phile under: music festival

PDX POP NOW: What Pops Out

Culturephile’s culls PDX POP NOW!’s catalogue for variety, excellence, momentum—and full disclosure.

By Aaron Scott and Anne Adams July 29, 2010

Iconic cardboard sign by John Bacone.

Music nerds, could PDX POP NOW! make your life any easier? This weekend, for the seventh year running, the tireless festival collective will throw an eclectic, carefully curated, conveniently located, three-day, all-ages, concert. For FREE. Portland Monthly Culturephile has perused the program, and offers the following ten recommendations:

Tu Fawning

Friday, 11:30pm With the tortured-yet-indomitable alto of Corrina Repp at the helm, and the punishing rhythms of Joe Haege (31 Knots) tending to the stern, Tu Fawning parts the same dark waters as PJ Harvey and My Brightest Diamond.


Friday, 8pm Can you tell anything about a band, by the people who go see them? Without naming names, some of the consummate chamber-indie connoisseurs of Portland music, go on and on about AgesAndAges. A six-piece act that includes piano and strings and in which, the band declares, "everybody sings," invites this sort of interest—but only one with musical merit, can actually capture it. Further investigation reveals heavily layered arrangements with jubilant harmonies, and lyrics that bespeak a near-militant positivity.


Saturday, after midnight Hockey sojourned in this burg just long enough to play a few riotous house-shows and meet the right people, then they flew on to bigger things, including mainstream radio play and upcoming calendar dates at Lollapalooza and Austin City Limits. Quick studies, they seem to have mastered—and then one-upped—the "hipster" philosophy, with lyrics that are not merely postmodern, but POST-postmodern—exposing the fraud and insecurity of people who make fun of stuff, while acknowledging themselves as the ultimate culprits. But you don’t have to notice their lyrics. To appease the masses (or maybe to mock them), Hockey packages its jaded cynicism in a radio-friendly style that hits somewhere below The Strokes’ belt, and above Interpol’s oft-gazed-on shoes.

Lewi Longmire

Saturday, 3:30pm Memorandum to Lewi Longmire’s Myspace page: "psychedelic" seems a complete misnomer. Lewi Longmire sounds, to Culturephile, like some good ol’ country, with here and there a dash of Cajun spice. There’s minimal reverb, a consistent display of studio-player-style chops, and for the most part, you can clap on the twos and fours, without missing a beat. That’s not to say that Longmire wouldn’t mix okay with psychedelics—he’s got an upcoming gig at Horning’s Hideout, after all. But the inclusion of acts as straightforward and classic as Mr. Longmire, alongside some of the brazenly experimental styles PPN! has been known to host, testifies to the festival’s something-for-everyone curation.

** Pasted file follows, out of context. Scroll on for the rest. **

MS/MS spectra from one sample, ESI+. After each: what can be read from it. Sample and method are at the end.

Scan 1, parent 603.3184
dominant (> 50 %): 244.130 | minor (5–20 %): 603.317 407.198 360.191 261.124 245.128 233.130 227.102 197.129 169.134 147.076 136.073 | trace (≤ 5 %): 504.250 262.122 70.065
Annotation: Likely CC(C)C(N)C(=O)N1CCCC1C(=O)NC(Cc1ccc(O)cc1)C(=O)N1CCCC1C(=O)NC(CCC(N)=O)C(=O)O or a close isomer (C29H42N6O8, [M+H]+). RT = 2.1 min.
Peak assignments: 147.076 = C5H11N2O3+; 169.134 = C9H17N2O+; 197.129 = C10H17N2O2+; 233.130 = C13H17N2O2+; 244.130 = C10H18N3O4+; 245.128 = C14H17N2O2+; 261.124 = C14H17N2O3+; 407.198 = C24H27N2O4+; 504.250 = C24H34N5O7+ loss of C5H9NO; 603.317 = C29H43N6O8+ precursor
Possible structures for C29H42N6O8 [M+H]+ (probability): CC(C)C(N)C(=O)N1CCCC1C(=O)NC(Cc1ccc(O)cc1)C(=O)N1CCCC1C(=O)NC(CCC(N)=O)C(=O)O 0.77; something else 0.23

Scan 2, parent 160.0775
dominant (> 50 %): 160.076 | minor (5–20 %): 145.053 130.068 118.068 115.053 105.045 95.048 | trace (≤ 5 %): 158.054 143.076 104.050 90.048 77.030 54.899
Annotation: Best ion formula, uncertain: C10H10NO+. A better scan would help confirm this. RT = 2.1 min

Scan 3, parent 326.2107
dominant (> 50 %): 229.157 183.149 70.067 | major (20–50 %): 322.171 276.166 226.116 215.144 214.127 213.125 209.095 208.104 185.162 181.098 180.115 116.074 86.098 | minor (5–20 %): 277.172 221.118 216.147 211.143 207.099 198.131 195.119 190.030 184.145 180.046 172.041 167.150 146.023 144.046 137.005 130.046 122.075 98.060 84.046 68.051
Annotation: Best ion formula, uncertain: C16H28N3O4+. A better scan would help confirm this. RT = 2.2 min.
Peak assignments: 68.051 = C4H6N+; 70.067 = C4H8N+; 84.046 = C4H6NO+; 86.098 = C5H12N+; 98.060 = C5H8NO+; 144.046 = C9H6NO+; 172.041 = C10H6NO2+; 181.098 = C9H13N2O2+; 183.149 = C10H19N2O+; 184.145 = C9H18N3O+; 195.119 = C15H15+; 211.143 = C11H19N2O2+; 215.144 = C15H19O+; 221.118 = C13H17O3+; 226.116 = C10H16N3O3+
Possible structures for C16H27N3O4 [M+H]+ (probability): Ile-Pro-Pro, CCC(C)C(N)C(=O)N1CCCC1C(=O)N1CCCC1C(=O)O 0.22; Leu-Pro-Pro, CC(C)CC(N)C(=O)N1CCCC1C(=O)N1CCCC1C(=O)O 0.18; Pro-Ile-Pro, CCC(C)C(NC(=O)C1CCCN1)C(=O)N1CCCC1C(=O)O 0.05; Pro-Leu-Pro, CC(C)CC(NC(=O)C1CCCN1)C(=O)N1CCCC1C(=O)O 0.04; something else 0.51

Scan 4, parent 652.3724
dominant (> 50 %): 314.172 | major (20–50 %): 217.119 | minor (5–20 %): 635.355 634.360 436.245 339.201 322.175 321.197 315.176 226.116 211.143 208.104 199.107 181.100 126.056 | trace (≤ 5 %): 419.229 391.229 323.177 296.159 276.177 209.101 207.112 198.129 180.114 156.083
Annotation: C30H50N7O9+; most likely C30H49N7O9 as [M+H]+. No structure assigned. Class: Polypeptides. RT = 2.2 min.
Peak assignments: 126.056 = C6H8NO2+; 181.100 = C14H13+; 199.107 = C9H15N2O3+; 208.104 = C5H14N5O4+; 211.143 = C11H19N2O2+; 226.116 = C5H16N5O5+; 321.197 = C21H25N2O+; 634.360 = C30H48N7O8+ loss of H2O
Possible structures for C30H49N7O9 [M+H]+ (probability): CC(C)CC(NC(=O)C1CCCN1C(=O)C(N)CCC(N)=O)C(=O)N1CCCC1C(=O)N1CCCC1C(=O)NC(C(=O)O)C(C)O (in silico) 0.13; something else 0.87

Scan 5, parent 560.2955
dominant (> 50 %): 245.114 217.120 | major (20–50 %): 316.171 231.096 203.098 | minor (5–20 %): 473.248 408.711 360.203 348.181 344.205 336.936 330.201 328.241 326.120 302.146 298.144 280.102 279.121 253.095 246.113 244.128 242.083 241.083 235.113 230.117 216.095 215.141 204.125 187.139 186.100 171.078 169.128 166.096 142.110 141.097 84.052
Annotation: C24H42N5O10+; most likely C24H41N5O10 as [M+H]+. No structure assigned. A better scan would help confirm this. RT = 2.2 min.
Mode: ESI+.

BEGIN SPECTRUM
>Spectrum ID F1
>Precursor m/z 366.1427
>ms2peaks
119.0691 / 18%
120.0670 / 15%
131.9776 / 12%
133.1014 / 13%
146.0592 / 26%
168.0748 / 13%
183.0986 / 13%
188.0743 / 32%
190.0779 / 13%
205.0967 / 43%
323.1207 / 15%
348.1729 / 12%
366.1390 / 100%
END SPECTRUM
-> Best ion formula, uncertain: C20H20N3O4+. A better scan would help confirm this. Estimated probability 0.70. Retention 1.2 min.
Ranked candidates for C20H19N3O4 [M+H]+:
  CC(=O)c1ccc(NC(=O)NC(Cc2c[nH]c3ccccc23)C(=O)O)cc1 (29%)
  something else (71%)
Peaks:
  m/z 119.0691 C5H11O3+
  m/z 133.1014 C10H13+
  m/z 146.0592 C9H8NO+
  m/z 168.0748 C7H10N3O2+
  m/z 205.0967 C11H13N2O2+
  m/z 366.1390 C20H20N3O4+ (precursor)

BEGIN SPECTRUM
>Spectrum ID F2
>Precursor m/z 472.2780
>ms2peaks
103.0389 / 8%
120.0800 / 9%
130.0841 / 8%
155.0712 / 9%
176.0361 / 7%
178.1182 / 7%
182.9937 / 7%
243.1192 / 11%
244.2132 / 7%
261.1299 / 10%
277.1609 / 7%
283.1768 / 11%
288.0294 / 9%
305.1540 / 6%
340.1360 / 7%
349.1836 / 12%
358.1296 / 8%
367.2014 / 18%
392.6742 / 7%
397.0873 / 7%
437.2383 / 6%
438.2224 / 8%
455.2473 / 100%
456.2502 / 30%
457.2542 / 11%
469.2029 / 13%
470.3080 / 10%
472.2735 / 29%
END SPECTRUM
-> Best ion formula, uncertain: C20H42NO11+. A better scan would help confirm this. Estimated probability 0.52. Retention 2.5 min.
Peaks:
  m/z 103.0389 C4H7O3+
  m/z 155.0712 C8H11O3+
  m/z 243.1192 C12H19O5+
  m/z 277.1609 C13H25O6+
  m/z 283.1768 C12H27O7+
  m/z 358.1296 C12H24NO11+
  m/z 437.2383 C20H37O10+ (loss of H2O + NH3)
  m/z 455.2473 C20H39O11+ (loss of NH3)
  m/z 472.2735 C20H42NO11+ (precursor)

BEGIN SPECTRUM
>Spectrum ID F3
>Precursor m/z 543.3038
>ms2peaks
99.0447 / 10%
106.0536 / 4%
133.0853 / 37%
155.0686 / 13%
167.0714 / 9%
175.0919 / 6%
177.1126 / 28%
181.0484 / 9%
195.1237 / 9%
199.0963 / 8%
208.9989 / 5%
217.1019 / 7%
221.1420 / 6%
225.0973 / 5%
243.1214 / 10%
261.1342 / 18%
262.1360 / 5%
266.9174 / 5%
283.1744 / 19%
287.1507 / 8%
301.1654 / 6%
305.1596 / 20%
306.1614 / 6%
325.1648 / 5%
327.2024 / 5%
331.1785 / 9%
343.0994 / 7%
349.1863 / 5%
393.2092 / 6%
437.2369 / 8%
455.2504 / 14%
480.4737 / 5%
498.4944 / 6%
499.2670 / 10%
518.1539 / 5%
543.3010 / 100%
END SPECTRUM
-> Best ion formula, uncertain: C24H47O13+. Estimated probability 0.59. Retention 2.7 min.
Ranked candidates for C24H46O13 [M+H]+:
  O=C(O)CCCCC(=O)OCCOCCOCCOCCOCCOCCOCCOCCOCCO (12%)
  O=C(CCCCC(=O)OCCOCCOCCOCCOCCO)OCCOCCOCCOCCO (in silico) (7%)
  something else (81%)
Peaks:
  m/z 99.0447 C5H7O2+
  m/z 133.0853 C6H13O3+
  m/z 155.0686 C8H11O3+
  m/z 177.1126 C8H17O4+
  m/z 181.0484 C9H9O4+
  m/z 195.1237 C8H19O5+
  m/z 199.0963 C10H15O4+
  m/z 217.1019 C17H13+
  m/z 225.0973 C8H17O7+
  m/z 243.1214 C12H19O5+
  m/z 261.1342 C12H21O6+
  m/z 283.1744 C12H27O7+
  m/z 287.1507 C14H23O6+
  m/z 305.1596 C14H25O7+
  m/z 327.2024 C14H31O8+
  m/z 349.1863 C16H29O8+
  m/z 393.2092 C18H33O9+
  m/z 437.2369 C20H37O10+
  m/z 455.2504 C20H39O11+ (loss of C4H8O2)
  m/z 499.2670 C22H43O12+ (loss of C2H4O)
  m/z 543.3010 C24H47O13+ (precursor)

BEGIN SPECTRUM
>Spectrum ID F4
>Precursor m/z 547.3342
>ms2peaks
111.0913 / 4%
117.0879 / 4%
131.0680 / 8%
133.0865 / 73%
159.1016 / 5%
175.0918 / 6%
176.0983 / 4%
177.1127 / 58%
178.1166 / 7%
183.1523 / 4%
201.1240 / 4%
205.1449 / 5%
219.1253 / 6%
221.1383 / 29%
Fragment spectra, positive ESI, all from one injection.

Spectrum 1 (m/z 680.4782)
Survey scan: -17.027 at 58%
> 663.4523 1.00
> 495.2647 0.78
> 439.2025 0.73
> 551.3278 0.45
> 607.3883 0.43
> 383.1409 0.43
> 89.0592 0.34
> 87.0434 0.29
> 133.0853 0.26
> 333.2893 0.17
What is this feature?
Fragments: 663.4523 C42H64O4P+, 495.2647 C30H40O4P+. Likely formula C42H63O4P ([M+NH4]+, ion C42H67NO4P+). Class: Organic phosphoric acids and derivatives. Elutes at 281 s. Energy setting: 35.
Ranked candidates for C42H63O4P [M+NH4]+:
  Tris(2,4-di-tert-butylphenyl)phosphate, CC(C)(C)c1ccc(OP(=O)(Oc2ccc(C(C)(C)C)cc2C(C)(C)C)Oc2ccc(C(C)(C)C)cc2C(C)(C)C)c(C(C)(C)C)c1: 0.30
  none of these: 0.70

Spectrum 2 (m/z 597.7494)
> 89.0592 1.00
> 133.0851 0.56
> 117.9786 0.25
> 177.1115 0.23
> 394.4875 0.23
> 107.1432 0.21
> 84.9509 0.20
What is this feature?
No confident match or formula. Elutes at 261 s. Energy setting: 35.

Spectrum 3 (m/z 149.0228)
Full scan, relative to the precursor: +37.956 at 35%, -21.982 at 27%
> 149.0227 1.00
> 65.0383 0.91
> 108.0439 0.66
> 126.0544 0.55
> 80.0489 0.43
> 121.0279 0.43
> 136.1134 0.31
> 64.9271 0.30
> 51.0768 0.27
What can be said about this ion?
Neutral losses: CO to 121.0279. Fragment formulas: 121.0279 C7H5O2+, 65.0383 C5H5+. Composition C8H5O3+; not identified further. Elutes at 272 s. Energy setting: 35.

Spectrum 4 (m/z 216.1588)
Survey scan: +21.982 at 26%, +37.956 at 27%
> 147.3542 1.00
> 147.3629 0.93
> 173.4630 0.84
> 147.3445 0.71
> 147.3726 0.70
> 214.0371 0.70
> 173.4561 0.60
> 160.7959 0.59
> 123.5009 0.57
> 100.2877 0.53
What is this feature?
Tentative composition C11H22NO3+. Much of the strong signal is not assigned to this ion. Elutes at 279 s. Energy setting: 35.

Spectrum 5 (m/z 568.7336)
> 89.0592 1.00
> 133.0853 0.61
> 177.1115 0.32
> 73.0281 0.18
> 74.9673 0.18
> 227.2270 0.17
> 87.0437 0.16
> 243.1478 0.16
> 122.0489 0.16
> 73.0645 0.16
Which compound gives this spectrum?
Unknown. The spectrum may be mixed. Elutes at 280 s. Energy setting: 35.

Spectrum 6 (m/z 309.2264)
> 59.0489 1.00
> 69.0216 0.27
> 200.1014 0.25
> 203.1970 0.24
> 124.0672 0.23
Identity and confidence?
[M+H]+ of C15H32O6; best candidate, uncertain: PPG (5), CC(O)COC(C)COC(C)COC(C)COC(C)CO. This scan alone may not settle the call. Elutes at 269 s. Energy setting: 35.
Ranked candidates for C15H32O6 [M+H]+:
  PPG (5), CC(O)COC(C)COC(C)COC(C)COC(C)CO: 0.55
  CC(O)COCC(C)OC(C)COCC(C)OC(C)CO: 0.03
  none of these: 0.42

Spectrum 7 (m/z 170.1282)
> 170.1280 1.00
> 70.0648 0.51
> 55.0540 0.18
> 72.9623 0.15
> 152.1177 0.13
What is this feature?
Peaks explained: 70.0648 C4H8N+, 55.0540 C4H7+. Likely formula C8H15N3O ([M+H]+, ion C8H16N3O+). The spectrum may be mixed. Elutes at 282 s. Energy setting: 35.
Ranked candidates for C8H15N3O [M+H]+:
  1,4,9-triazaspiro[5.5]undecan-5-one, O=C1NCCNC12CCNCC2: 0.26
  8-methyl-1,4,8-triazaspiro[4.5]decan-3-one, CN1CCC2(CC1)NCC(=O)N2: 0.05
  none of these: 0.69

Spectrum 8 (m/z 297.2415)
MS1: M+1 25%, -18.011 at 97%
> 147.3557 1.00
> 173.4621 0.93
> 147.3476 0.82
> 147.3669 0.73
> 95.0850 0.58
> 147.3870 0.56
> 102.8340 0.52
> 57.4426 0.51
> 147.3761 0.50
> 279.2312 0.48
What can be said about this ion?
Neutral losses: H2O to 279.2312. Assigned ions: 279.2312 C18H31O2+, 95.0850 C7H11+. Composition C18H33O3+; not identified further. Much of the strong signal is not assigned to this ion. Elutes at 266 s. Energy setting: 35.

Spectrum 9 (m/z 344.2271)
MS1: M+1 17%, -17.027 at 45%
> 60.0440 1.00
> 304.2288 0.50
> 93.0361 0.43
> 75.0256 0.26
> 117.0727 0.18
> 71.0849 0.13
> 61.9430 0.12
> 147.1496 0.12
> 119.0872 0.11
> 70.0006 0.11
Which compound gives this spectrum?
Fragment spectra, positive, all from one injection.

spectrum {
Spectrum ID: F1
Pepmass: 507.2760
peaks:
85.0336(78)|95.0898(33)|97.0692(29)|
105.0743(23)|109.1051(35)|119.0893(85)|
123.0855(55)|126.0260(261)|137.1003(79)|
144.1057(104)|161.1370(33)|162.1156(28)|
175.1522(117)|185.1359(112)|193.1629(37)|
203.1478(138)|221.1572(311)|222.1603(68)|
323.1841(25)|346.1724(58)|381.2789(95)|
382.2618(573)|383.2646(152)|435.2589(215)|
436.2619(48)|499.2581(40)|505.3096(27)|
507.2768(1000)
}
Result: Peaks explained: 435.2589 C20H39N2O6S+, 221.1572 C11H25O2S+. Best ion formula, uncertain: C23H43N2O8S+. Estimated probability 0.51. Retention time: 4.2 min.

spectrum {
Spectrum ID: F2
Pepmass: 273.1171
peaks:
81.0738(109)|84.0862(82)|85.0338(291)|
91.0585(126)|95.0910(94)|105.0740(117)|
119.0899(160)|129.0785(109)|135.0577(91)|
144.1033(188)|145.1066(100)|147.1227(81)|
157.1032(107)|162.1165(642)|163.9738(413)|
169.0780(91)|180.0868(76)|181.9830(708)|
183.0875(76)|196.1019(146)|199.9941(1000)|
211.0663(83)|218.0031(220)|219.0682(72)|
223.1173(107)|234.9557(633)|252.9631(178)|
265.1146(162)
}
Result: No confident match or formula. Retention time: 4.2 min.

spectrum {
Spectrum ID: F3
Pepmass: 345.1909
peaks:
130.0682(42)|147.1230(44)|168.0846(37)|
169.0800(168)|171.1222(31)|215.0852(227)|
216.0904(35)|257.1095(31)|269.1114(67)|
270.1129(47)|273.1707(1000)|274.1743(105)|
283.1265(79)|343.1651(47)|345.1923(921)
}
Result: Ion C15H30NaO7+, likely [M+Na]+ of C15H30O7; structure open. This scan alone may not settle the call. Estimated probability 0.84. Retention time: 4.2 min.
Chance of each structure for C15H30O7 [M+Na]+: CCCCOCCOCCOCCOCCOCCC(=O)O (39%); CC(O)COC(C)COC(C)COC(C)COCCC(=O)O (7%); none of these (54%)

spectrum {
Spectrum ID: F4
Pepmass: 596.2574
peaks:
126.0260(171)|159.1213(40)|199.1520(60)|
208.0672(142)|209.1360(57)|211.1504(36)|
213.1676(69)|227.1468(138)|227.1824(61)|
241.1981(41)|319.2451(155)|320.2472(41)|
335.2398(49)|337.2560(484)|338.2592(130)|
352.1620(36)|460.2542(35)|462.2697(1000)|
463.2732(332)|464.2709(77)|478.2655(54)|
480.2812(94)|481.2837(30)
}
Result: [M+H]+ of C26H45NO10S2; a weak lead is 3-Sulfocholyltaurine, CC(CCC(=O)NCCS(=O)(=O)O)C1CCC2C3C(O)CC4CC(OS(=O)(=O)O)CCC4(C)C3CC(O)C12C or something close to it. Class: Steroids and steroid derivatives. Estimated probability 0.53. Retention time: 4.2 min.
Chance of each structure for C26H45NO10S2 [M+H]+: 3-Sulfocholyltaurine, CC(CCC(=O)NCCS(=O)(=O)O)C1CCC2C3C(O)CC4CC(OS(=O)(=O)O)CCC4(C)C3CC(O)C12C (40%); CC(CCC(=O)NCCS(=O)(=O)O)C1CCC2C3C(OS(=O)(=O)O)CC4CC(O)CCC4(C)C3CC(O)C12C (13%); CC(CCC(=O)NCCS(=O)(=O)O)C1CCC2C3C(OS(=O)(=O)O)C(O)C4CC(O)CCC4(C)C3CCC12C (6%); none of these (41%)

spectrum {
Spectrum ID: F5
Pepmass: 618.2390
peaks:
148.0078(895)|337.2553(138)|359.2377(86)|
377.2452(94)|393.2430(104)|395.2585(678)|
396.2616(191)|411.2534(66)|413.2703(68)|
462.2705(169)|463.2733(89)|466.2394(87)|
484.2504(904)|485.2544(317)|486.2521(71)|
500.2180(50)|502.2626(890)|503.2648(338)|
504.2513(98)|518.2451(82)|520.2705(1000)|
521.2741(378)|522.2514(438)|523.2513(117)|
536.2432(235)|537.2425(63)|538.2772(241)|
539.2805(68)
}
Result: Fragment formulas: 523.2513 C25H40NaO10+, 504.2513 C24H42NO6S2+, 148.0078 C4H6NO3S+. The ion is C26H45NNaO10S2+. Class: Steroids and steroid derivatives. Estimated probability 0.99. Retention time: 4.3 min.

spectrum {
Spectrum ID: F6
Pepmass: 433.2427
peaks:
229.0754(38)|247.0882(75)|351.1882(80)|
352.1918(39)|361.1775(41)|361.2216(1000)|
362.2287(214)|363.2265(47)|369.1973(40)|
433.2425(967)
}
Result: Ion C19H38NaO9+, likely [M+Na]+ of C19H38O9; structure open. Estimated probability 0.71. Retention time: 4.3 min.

Friday, 8:30pm Once you get a headful of the slow, swirling, disorienting stylings of Rollerball, you’re bound to say, "Okay, this is what ‘psychedelic’ sounds like." And also, "where am I?" and "who is playing that saxophone?" and "how does this hurt and feel good at the same time?"


Sunday, 5:30pm Much has already been said about Billygoat, on Culturephile and elsewhere. but never too much. Billygoat is gentle, with plucked harps and wistful whistling. Billygoat is heavy, with pancreas-vibrating bass and deep industrial drum machine. As if the sonic textures weren’t enough to suffuse your senses, Billygoat delivers visuals as well, performing before a backdrop of stunning stop-motion film depicting fantastical otherworlds, and mysterious humanoid icons. Imagine your mother’s a goddess and your father’s a satyr, and they’re serving you a magical feast and telling you stories.


Sunday, 11:30pm "How many people are in that band, anyway?" is the FAQ, with regard to Typhoon. The Kyle-Morton-fronted phenomenon that seems to sweep any musician under 25 into its mighty swell, maintains surprising brilliance and clarity. Deep beneath the ever-shifting instrumental flotsam, and ever-changing cast of cute faces bobbing along, lies the irresistible pull of true-blue, heart-felt song.

Krebsic Orkestar

Sunday, 4pm This just in: Eastern Europe! Seriously, though—eastern-bloc band sounds seem to be chipping further than ever into the mainstream pop-music milieu. Featuring members of the Oregon Symphony and Portland Opera, Krebsic Orkestar brings it Balkan-style.


Saturday, 8pm Wampire will play at Burgerville. Wampire will play in ponchos and no pants. The fearless duo’s aesthetic is simultaneously hipster-kitsch, and populist all-ages aw-shucks. Their music, though, is a hard-to-describe ambient, harmonic, fuzzy electro fusion that the kids go mad for.

Grey Anne

Saturday, 4pm Come election day, politicians very publicly punch a ballot in their own favor, and, as cameras click, slip it in the slot. This seems tacky, but it would be equally ridiculous, I suppose, if they donned baseball caps and dark glasses, and escaped to the racetrack to evade the attention. The writer of this post is playing a set at PDX Pop Now!, but does not feel at liberty to review her own work. So here’s what PPN has to say: "Grey Anne is the one-woman vocal orchestra of Anne Adams (formerly Per Se). Adams has spent years perfecting her unique brand of folk, and it is easy to tell that she’s at the top of her game. She has [a] mastery over the loop pedal that very few can match, making for a creative and fascinating use of her stunning voice." Wow, that girl sounds like she’ll be good! But I’ve already put a hundred on Typhoon.

NOTE: PPN runs a jam-packed schedule. Set times have been rounded down to the closest prior half-hour, to give your memory and your parking skills a fighting chance.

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